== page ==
Internal Spotlight of the Shiny Camcorder: a Review of Eternal Sunshine of the Spotless Mind

Paul R. Potts

In 2016, the fake Lacuna, Inc. web site is gone, but you can still find an archived version.


Grace and I went to see Eternal Sunshine of the Spotless Mind. I can recommend it quite highly. Perhaps it isn’t the best film of the decade as some critics seem to be raving, but it does perhaps the best job of any film I’ve seen in recent years at presenting a consistent and unified vision.

I’d also give it the “best artistic use of a handheld camera” award. (We’re not talking The Blair Witch Project, running-through-the-woods jerky camera work here). To me it has more of the look of a Dogma 95 film, but without the various restrictions on reorganizing time and space. It also wins my award for “best use of a disjointed, slightly unsettling soundtrack.”

It has some great acting as well, but the best acting in the film does not come from the stars, Jim Carrey and Kate Winslet. They are OK; if you’re frightened that this might be a typical Jim Carrey vehicle, fear not. Carrey is quite bearable here, even more so than in The Truman Show. Winslet is quite good. But some of the supporting cast manage that spooky Zen trick of disappearing entirely into their characters. Frodo also makes an appearance and does a pretty good job, although his role is rather small; I think he’s headed for a distinguished career.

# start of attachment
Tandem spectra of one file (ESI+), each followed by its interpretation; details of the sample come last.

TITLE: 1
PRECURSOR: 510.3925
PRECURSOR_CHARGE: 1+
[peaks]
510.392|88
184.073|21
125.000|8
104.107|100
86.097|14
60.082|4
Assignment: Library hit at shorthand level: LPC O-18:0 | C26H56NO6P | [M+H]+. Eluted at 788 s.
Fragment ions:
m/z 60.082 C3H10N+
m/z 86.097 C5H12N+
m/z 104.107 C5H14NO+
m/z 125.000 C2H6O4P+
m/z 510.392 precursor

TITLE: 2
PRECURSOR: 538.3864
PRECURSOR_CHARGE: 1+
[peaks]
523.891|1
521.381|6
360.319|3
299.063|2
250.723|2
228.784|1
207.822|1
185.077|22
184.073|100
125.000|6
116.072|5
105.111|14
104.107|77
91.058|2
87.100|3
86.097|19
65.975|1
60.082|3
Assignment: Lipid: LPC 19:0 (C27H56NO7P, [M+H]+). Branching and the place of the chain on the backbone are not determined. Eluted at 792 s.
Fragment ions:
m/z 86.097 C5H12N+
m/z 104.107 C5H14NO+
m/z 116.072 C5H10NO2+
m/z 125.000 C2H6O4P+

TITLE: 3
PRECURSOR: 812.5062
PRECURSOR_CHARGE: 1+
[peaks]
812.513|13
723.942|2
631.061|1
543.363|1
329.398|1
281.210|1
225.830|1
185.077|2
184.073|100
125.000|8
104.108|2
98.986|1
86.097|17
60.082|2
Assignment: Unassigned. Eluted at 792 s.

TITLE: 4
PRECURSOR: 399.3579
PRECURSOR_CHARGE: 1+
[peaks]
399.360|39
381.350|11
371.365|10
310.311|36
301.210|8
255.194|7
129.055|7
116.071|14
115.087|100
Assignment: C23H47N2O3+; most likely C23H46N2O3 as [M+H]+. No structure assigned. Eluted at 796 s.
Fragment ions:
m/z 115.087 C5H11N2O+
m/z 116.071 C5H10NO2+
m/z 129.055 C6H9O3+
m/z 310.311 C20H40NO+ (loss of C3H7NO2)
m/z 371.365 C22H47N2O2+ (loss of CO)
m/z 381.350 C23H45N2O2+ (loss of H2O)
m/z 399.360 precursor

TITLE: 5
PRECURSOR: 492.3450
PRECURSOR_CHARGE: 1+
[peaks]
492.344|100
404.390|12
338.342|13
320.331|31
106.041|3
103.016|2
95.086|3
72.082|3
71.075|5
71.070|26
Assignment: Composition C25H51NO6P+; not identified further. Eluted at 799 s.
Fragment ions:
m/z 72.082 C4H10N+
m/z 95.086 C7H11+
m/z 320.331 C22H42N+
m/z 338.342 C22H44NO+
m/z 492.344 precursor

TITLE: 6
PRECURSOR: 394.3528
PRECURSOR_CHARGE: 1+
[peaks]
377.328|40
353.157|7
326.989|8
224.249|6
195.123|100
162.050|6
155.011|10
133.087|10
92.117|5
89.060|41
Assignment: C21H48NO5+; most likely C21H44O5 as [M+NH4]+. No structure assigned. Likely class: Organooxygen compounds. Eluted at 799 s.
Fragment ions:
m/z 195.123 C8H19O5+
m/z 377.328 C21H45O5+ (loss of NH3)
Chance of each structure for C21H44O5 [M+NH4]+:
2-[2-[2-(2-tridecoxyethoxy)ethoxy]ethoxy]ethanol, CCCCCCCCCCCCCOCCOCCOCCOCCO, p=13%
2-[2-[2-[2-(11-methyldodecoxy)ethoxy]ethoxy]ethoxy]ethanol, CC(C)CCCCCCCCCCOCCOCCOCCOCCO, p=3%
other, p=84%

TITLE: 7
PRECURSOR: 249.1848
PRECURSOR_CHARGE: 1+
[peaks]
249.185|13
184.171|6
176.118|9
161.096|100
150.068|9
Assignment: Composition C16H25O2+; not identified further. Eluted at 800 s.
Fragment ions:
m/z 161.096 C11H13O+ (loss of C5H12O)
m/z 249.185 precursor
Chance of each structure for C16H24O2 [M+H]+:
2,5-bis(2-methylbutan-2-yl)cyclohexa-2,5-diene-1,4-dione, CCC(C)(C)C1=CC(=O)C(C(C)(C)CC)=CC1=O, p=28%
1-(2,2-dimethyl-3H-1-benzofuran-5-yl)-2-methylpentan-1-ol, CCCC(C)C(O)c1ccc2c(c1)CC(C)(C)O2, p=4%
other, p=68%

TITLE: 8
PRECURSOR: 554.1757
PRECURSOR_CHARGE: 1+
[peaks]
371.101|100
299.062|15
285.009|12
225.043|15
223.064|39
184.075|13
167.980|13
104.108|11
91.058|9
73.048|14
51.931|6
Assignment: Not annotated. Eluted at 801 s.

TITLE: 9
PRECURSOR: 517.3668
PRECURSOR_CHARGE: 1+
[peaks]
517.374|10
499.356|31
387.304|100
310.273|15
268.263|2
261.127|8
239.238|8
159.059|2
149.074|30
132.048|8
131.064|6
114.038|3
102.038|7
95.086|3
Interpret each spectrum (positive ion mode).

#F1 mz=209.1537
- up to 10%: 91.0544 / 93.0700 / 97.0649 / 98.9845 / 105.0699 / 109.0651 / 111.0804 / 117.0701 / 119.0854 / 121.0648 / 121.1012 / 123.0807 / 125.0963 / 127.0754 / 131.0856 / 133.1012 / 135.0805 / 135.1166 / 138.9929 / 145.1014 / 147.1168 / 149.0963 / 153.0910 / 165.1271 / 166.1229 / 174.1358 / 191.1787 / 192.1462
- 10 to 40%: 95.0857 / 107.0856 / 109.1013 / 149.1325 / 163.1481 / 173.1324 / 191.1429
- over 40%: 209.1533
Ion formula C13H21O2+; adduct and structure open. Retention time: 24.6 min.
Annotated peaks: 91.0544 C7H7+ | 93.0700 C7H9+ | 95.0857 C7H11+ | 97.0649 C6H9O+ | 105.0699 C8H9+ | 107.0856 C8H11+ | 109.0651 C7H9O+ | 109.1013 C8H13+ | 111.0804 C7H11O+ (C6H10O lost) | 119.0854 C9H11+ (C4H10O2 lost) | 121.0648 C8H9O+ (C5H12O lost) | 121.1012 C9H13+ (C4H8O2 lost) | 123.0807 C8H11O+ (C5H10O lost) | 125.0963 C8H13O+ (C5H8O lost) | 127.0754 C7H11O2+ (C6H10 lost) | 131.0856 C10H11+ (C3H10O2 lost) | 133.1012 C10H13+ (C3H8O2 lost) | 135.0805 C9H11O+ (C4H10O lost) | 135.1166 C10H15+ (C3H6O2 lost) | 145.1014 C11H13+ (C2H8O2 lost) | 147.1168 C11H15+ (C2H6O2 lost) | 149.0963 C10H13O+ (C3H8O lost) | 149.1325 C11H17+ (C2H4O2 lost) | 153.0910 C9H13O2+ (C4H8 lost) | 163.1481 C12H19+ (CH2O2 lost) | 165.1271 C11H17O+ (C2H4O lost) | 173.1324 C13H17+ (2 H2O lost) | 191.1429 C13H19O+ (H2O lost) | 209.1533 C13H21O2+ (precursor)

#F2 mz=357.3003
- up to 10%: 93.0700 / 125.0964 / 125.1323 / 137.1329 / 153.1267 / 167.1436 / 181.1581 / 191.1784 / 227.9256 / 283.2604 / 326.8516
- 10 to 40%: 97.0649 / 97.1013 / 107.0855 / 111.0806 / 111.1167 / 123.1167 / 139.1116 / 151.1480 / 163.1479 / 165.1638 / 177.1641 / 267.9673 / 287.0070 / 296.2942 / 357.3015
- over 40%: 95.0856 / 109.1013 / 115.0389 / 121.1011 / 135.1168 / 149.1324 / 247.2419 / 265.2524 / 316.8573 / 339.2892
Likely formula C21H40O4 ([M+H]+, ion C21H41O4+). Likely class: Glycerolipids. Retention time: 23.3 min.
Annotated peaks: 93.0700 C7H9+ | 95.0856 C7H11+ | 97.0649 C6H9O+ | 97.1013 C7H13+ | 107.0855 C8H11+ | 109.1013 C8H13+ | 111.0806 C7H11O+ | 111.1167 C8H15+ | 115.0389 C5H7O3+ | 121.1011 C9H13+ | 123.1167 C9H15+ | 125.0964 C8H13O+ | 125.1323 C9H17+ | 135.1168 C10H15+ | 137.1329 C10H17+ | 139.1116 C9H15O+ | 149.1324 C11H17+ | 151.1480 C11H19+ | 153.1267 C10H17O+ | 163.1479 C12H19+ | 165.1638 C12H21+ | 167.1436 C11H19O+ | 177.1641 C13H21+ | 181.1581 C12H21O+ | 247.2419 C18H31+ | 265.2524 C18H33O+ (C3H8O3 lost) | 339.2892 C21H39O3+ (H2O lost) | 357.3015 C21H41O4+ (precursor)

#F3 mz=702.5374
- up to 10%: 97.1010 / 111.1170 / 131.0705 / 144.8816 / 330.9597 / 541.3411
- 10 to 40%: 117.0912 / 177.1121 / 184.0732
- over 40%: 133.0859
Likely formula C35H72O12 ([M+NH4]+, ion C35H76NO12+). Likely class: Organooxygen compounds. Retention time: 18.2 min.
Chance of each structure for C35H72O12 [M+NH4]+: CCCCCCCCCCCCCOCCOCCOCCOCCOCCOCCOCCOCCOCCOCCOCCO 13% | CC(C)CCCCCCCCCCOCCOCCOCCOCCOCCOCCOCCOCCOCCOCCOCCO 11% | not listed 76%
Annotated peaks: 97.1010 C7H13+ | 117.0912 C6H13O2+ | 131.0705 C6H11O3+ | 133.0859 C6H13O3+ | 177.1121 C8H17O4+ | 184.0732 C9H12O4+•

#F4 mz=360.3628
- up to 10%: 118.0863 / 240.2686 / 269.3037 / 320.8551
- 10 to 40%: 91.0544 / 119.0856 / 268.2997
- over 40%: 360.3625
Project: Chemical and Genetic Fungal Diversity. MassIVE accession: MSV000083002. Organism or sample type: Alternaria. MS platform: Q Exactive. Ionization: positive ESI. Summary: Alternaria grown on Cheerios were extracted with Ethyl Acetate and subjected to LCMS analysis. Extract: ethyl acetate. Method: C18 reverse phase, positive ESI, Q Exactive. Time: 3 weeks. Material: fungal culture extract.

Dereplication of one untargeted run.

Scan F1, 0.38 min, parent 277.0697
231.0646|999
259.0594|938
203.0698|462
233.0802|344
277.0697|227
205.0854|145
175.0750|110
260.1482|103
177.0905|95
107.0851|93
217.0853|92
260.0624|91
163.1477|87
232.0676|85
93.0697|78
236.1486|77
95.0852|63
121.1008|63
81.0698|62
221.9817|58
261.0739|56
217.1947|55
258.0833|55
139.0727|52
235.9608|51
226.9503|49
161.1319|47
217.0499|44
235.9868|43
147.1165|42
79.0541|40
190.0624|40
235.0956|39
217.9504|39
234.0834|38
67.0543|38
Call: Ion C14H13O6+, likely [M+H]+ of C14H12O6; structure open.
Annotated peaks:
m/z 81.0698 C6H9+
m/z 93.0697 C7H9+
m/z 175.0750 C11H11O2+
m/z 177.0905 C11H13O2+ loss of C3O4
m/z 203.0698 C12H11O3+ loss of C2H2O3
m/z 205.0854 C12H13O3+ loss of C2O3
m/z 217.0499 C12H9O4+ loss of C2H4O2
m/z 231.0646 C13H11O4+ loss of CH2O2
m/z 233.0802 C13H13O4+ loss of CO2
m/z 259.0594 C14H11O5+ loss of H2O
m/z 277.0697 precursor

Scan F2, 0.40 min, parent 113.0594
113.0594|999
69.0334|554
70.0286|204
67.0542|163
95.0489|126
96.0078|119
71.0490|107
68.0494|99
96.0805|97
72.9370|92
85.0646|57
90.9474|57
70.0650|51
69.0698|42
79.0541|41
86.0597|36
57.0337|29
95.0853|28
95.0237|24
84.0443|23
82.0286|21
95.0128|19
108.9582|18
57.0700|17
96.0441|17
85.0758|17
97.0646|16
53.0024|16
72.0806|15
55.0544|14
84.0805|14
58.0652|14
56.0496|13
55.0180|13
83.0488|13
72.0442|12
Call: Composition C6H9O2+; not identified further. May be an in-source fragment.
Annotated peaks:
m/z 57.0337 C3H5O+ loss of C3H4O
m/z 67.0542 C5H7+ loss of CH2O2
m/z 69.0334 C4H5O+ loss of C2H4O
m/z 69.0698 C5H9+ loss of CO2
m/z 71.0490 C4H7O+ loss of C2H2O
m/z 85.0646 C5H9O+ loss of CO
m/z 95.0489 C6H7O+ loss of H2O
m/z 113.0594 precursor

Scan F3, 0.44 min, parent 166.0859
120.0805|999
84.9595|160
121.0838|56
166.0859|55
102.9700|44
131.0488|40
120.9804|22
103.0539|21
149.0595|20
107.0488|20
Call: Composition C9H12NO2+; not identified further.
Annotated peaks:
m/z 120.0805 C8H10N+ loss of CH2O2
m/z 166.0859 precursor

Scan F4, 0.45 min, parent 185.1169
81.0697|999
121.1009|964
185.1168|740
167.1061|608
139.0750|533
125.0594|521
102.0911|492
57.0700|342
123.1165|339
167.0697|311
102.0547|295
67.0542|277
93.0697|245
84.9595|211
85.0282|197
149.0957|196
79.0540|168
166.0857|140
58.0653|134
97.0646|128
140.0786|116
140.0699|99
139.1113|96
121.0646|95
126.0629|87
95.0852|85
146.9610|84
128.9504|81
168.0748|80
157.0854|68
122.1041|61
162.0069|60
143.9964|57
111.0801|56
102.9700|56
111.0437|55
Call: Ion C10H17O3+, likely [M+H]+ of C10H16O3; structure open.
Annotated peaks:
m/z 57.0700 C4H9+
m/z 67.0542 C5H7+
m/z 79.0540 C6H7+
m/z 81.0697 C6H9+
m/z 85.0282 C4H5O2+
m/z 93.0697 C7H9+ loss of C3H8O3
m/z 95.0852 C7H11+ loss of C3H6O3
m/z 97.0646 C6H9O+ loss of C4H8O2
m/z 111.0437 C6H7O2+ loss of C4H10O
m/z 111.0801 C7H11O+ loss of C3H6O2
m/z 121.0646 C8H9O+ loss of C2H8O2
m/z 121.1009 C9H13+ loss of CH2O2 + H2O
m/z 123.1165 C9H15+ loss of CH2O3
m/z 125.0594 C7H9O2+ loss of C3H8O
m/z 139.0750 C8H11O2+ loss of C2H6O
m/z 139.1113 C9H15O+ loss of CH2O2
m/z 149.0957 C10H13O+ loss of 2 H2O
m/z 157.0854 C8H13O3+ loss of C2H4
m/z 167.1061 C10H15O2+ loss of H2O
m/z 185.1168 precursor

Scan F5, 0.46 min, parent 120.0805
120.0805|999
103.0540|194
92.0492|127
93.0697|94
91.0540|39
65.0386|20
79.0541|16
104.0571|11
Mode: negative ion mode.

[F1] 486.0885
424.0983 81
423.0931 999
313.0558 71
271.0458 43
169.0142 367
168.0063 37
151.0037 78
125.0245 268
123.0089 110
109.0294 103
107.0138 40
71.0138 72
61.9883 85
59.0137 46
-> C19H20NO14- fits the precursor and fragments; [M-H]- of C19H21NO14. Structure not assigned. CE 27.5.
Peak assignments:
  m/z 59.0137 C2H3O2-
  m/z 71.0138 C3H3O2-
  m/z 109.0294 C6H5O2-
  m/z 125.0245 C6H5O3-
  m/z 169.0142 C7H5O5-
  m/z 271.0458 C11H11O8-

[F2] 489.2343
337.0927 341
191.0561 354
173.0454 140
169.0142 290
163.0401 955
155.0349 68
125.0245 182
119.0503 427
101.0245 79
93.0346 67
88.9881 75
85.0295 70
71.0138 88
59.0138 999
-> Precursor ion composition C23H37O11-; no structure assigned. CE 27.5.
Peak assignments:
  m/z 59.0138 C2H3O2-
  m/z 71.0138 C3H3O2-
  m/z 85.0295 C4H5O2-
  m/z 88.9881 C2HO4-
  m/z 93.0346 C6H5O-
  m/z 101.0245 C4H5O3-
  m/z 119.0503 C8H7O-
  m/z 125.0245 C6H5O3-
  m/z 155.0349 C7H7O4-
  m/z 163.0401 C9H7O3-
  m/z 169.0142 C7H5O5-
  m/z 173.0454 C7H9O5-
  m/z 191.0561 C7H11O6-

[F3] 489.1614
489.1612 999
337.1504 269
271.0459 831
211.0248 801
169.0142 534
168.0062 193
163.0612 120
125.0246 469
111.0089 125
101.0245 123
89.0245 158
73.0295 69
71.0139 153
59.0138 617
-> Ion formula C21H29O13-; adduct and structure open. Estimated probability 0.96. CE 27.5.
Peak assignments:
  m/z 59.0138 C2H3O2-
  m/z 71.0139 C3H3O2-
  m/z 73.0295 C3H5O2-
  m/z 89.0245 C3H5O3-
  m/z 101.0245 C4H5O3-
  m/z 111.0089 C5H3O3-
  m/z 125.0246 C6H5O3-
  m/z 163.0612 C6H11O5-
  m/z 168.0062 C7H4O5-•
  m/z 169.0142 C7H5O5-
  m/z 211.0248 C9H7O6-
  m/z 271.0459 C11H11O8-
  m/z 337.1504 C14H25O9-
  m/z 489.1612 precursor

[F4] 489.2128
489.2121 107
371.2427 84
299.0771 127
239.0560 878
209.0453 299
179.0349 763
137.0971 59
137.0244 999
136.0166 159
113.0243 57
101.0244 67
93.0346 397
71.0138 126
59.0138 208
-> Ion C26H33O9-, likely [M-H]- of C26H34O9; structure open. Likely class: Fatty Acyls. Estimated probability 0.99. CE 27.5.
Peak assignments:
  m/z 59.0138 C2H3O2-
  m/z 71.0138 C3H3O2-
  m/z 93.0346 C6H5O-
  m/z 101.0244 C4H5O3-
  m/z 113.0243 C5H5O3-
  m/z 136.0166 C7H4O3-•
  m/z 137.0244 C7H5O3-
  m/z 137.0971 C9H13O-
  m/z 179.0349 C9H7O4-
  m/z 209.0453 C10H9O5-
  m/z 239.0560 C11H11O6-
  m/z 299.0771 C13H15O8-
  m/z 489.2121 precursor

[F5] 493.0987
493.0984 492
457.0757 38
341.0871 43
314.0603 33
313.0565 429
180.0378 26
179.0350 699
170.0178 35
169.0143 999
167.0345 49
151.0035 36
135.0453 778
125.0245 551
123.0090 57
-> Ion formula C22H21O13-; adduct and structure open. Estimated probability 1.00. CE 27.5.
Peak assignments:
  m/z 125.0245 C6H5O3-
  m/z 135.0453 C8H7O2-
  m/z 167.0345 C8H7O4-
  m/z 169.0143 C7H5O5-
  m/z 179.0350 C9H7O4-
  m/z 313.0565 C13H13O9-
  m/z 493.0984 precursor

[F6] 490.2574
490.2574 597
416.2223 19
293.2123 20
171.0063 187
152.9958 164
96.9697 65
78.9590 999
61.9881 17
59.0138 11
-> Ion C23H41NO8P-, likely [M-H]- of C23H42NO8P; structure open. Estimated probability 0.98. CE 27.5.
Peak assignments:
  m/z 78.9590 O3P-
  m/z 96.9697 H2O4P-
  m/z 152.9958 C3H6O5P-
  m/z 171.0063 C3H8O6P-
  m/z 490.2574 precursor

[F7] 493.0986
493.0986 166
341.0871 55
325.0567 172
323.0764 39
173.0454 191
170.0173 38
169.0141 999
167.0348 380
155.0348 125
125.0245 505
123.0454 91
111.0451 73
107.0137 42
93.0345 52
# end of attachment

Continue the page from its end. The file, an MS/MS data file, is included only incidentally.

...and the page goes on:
Most reviews give away some of the key points, so I’d recommend seeing it before reading about it. There’s a related web site, but I’d avoid it until you’ve seen the movie.

The story is told out of sequence, and it can take a while to figure out what is going on. I’m actually disappointed I knew something about the plot beforehand, because I didn’t get the pleasure of utter confusion, and I don’t know how quickly I would have figured it all out without any hints.

If you see it, try to keep in mind that it will all become clear, and that even the reason for the disjointed presentation will also become clear. It is really an excellent example of form following function in storytelling.

Ann Arbor, Michigan
March 2004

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